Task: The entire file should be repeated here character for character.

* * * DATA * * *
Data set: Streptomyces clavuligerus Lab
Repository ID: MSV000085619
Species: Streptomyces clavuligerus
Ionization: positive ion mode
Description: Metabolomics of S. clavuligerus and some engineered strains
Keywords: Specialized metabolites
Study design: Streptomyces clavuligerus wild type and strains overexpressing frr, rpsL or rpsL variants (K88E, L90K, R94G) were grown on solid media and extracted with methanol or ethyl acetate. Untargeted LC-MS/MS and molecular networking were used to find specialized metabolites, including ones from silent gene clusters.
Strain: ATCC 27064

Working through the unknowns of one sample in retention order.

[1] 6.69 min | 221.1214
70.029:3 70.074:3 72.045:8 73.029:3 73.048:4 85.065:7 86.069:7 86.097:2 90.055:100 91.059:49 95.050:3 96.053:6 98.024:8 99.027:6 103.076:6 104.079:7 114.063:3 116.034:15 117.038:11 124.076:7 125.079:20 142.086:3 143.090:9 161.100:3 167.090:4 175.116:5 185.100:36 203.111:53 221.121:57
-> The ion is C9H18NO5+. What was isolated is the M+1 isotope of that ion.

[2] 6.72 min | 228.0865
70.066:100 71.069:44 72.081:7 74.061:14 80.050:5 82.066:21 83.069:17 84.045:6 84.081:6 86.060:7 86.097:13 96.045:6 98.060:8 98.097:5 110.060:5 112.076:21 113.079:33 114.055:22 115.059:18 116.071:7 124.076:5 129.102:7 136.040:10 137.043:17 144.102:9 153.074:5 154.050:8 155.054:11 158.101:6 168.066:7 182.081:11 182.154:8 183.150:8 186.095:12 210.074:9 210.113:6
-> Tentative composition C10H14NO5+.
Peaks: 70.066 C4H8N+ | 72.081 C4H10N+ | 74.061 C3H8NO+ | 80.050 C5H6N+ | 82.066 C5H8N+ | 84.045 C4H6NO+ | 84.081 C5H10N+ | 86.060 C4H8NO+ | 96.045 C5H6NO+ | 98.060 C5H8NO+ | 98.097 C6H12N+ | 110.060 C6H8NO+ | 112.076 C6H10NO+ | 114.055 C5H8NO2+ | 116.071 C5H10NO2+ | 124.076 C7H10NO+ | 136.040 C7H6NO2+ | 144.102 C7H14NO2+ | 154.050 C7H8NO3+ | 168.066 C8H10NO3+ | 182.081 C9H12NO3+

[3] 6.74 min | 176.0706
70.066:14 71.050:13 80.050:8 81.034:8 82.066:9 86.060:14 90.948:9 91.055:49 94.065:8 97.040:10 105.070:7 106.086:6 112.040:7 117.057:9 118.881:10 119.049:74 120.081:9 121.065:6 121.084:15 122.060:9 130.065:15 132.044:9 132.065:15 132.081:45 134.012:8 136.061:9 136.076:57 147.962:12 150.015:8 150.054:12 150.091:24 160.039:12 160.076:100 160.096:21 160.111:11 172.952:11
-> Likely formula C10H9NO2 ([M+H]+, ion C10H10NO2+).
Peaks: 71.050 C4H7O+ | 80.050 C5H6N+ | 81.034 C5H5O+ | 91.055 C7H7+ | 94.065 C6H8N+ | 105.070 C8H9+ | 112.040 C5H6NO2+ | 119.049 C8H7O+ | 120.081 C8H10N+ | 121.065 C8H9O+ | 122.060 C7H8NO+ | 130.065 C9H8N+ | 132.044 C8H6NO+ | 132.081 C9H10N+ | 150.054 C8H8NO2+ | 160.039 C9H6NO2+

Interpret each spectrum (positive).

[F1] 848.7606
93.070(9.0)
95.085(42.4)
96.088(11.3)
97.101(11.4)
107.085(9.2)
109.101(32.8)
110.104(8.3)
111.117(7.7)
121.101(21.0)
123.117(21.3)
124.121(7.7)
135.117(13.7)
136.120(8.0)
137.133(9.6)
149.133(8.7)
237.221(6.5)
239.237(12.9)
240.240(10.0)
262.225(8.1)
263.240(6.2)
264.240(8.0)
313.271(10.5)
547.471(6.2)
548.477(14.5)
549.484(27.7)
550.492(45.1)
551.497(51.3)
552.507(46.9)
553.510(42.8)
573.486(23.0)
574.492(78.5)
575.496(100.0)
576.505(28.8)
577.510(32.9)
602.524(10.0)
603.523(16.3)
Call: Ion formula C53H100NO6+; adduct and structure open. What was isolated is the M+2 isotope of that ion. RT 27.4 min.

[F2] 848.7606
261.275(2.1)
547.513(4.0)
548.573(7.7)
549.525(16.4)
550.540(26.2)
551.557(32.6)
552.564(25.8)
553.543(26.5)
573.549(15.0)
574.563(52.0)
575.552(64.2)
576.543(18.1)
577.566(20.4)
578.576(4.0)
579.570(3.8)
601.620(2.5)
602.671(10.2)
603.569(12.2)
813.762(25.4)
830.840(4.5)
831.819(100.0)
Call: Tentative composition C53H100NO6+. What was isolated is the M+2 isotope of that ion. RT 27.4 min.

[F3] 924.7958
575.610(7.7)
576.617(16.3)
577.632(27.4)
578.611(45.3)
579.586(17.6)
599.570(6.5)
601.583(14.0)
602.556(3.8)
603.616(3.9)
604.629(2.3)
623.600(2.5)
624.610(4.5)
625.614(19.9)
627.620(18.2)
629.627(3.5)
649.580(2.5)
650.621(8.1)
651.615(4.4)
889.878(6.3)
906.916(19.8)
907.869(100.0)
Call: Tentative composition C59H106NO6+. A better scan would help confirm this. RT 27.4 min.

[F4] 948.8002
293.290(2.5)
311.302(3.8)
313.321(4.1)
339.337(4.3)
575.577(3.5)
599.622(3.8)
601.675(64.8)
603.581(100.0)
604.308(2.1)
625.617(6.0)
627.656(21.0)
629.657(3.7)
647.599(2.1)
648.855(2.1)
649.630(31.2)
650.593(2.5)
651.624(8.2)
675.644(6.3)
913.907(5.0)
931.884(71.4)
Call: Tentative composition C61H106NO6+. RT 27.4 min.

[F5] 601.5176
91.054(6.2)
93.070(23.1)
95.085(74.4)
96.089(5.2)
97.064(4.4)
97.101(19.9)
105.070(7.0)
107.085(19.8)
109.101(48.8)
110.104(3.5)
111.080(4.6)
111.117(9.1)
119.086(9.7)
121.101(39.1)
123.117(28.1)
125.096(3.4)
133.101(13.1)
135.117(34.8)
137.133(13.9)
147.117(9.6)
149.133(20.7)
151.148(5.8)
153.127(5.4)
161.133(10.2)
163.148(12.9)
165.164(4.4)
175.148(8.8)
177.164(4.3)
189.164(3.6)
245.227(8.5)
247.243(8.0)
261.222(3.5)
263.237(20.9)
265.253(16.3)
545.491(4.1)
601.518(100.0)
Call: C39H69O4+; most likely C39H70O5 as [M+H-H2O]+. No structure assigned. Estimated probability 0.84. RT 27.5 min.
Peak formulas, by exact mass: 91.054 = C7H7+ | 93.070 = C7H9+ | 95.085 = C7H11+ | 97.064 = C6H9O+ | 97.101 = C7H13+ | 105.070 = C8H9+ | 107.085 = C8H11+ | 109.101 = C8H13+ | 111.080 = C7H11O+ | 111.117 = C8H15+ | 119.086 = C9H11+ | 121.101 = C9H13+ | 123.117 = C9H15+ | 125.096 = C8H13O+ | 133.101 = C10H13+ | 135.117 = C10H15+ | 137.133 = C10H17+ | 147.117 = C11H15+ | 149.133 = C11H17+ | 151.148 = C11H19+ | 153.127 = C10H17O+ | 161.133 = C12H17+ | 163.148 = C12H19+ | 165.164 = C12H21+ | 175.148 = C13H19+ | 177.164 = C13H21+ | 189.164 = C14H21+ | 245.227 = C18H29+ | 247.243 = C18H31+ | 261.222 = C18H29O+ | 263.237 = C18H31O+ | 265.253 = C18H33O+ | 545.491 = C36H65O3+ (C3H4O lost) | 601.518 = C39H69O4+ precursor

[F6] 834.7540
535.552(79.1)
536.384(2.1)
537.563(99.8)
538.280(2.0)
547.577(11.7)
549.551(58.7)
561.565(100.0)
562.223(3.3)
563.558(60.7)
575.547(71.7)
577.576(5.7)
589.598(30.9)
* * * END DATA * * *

Data set: Streptomyces clavuligerus Lab
Repository ID: MSV000085619
Species: Streptomyces clavuligerus
Ionization: positive ion mode
Description: Metabolomics of S. clavuligerus and some engineered strains
Keywords: Specialized metabolites
Study design: Streptomyces clavuligerus wild type and strains overexpressing frr, rpsL or rpsL variants (K88E, L90K, R94G) were grown on solid media and extracted with methanol or ethyl acetate. Untargeted LC-MS/MS and molecular networking were used to find specialized metabolites, including ones from silent gene clusters.
Strain: ATCC 27064

Working through the unknowns of one sample in retention order.

[1] 6.69 min | 221.1214
70.029:3 70.074:3 72.045:8 73.029:3 73.048:4 85.065:7 86.069:7 86.097:2 90.055:100 91.059:49 95.050:3 96.053:6 98.024:8 99.027:6 103.076:6 104.079:7 114.063:3 116.034:15 117.038:11 124.076:7 125.079:20 142.086:3 143.090:9 161.100:3 167.090:4 175.116:5 185.100:36 203.111:53 221.121:57
-> The ion is C9H18NO5+. What was isolated is the M+1 isotope of that ion.

[2] 6.72 min | 228.0865
70.066:100 71.069:44 72.081:7 74.061:14 80.050:5 82.066:21 83.069:17 84.045:6 84.081:6 86.060:7 86.097:13 96.045:6 98.060:8 98.097:5 110.060:5 112.076:21 113.079:33 114.055:22 115.059:18 116.071:7 124.076:5 129.102:7 136.040:10 137.043:17 144.102:9 153.074:5 154.050:8 155.054:11 158.101:6 168.066:7 182.081:11 182.154:8 183.150:8 186.095:12 210.074:9 210.113:6
-> Tentative composition C10H14NO5+.
Peaks: 70.066 C4H8N+ | 72.081 C4H10N+ | 74.061 C3H8NO+ | 80.050 C5H6N+ | 82.066 C5H8N+ | 84.045 C4H6NO+ | 84.081 C5H10N+ | 86.060 C4H8NO+ | 96.045 C5H6NO+ | 98.060 C5H8NO+ | 98.097 C6H12N+ | 110.060 C6H8NO+ | 112.076 C6H10NO+ | 114.055 C5H8NO2+ | 116.071 C5H10NO2+ | 124.076 C7H10NO+ | 136.040 C7H6NO2+ | 144.102 C7H14NO2+ | 154.050 C7H8NO3+ | 168.066 C8H10NO3+ | 182.081 C9H12NO3+

[3] 6.74 min | 176.0706
70.066:14 71.050:13 80.050:8 81.034:8 82.066:9 86.060:14 90.948:9 91.055:49 94.065:8 97.040:10 105.070:7 106.086:6 112.040:7 117.057:9 118.881:10 119.049:74 120.081:9 121.065:6 121.084:15 122.060:9 130.065:15 132.044:9 132.065:15 132.081:45 134.012:8 136.061:9 136.076:57 147.962:12 150.015:8 150.054:12 150.091:24 160.039:12 160.076:100 160.096:21 160.111:11 172.952:11
-> Likely formula C10H9NO2 ([M+H]+, ion C10H10NO2+).
Peaks: 71.050 C4H7O+ | 80.050 C5H6N+ | 81.034 C5H5O+ | 91.055 C7H7+ | 94.065 C6H8N+ | 105.070 C8H9+ | 112.040 C5H6NO2+ | 119.049 C8H7O+ | 120.081 C8H10N+ | 121.065 C8H9O+ | 122.060 C7H8NO+ | 130.065 C9H8N+ | 132.044 C8H6NO+ | 132.081 C9H10N+ | 150.054 C8H8NO2+ | 160.039 C9H6NO2+

Interpret each spectrum (positive).

[F1] 848.7606
93.070(9.0)
95.085(42.4)
96.088(11.3)
97.101(11.4)
107.085(9.2)
109.101(32.8)
110.104(8.3)
111.117(7.7)
121.101(21.0)
123.117(21.3)
124.121(7.7)
135.117(13.7)
136.120(8.0)
137.133(9.6)
149.133(8.7)
237.221(6.5)
239.237(12.9)
240.240(10.0)
262.225(8.1)
263.240(6.2)
264.240(8.0)
313.271(10.5)
547.471(6.2)
548.477(14.5)
549.484(27.7)
550.492(45.1)
551.497(51.3)
552.507(46.9)
553.510(42.8)
573.486(23.0)
574.492(78.5)
575.496(100.0)
576.505(28.8)
577.510(32.9)
602.524(10.0)
603.523(16.3)
Call: Ion formula C53H100NO6+; adduct and structure open. What was isolated is the M+2 isotope of that ion. RT 27.4 min.

[F2] 848.7606
261.275(2.1)
547.513(4.0)
548.573(7.7)
549.525(16.4)
550.540(26.2)
551.557(32.6)
552.564(25.8)
553.543(26.5)
573.549(15.0)
574.563(52.0)
575.552(64.2)
576.543(18.1)
577.566(20.4)
578.576(4.0)
579.570(3.8)
601.620(2.5)
602.671(10.2)
603.569(12.2)
813.762(25.4)
830.840(4.5)
831.819(100.0)
Call: Tentative composition C53H100NO6+. What was isolated is the M+2 isotope of that ion. RT 27.4 min.

[F3] 924.7958
575.610(7.7)
576.617(16.3)
577.632(27.4)
578.611(45.3)
579.586(17.6)
599.570(6.5)
601.583(14.0)
602.556(3.8)
603.616(3.9)
604.629(2.3)
623.600(2.5)
624.610(4.5)
625.614(19.9)
627.620(18.2)
629.627(3.5)
649.580(2.5)
650.621(8.1)
651.615(4.4)
889.878(6.3)
906.916(19.8)
907.869(100.0)
Call: Tentative composition C59H106NO6+. A better scan would help confirm this. RT 27.4 min.

[F4] 948.8002
293.290(2.5)
311.302(3.8)
313.321(4.1)
339.337(4.3)
575.577(3.5)
599.622(3.8)
601.675(64.8)
603.581(100.0)
604.308(2.1)
625.617(6.0)
627.656(21.0)
629.657(3.7)
647.599(2.1)
648.855(2.1)
649.630(31.2)
650.593(2.5)
651.624(8.2)
675.644(6.3)
913.907(5.0)
931.884(71.4)
Call: Tentative composition C61H106NO6+. RT 27.4 min.

[F5] 601.5176
91.054(6.2)
93.070(23.1)
95.085(74.4)
96.089(5.2)
97.064(4.4)
97.101(19.9)
105.070(7.0)
107.085(19.8)
109.101(48.8)
110.104(3.5)
111.080(4.6)
111.117(9.1)
119.086(9.7)
121.101(39.1)
123.117(28.1)
125.096(3.4)
133.101(13.1)
135.117(34.8)
137.133(13.9)
147.117(9.6)
149.133(20.7)
151.148(5.8)
153.127(5.4)
161.133(10.2)
163.148(12.9)
165.164(4.4)
175.148(8.8)
177.164(4.3)
189.164(3.6)
245.227(8.5)
247.243(8.0)
261.222(3.5)
263.237(20.9)
265.253(16.3)
545.491(4.1)
601.518(100.0)
Call: C39H69O4+; most likely C39H70O5 as [M+H-H2O]+. No structure assigned. Estimated probability 0.84. RT 27.5 min.
Peak formulas, by exact mass: 91.054 = C7H7+ | 93.070 = C7H9+ | 95.085 = C7H11+ | 97.064 = C6H9O+ | 97.101 = C7H13+ | 105.070 = C8H9+ | 107.085 = C8H11+ | 109.101 = C8H13+ | 111.080 = C7H11O+ | 111.117 = C8H15+ | 119.086 = C9H11+ | 121.101 = C9H13+ | 123.117 = C9H15+ | 125.096 = C8H13O+ | 133.101 = C10H13+ | 135.117 = C10H15+ | 137.133 = C10H17+ | 147.117 = C11H15+ | 149.133 = C11H17+ | 151.148 = C11H19+ | 153.127 = C10H17O+ | 161.133 = C12H17+ | 163.148 = C12H19+ | 165.164 = C12H21+ | 175.148 = C13H19+ | 177.164 = C13H21+ | 189.164 = C14H21+ | 245.227 = C18H29+ | 247.243 = C18H31+ | 261.222 = C18H29O+ | 263.237 = C18H31O+ | 265.253 = C18H33O+ | 545.491 = C36H65O3+ (C3H4O lost) | 601.518 = C39H69O4+ precursor

[F6] 834.7540
535.552(79.1)
536.384(2.1)
537.563(99.8)
538.280(2.0)
547.577(11.7)
549.551(58.7)
561.565(100.0)
562.223(3.3)
563.558(60.7)
575.547(71.7)
577.576(5.7)
589.598(30.9)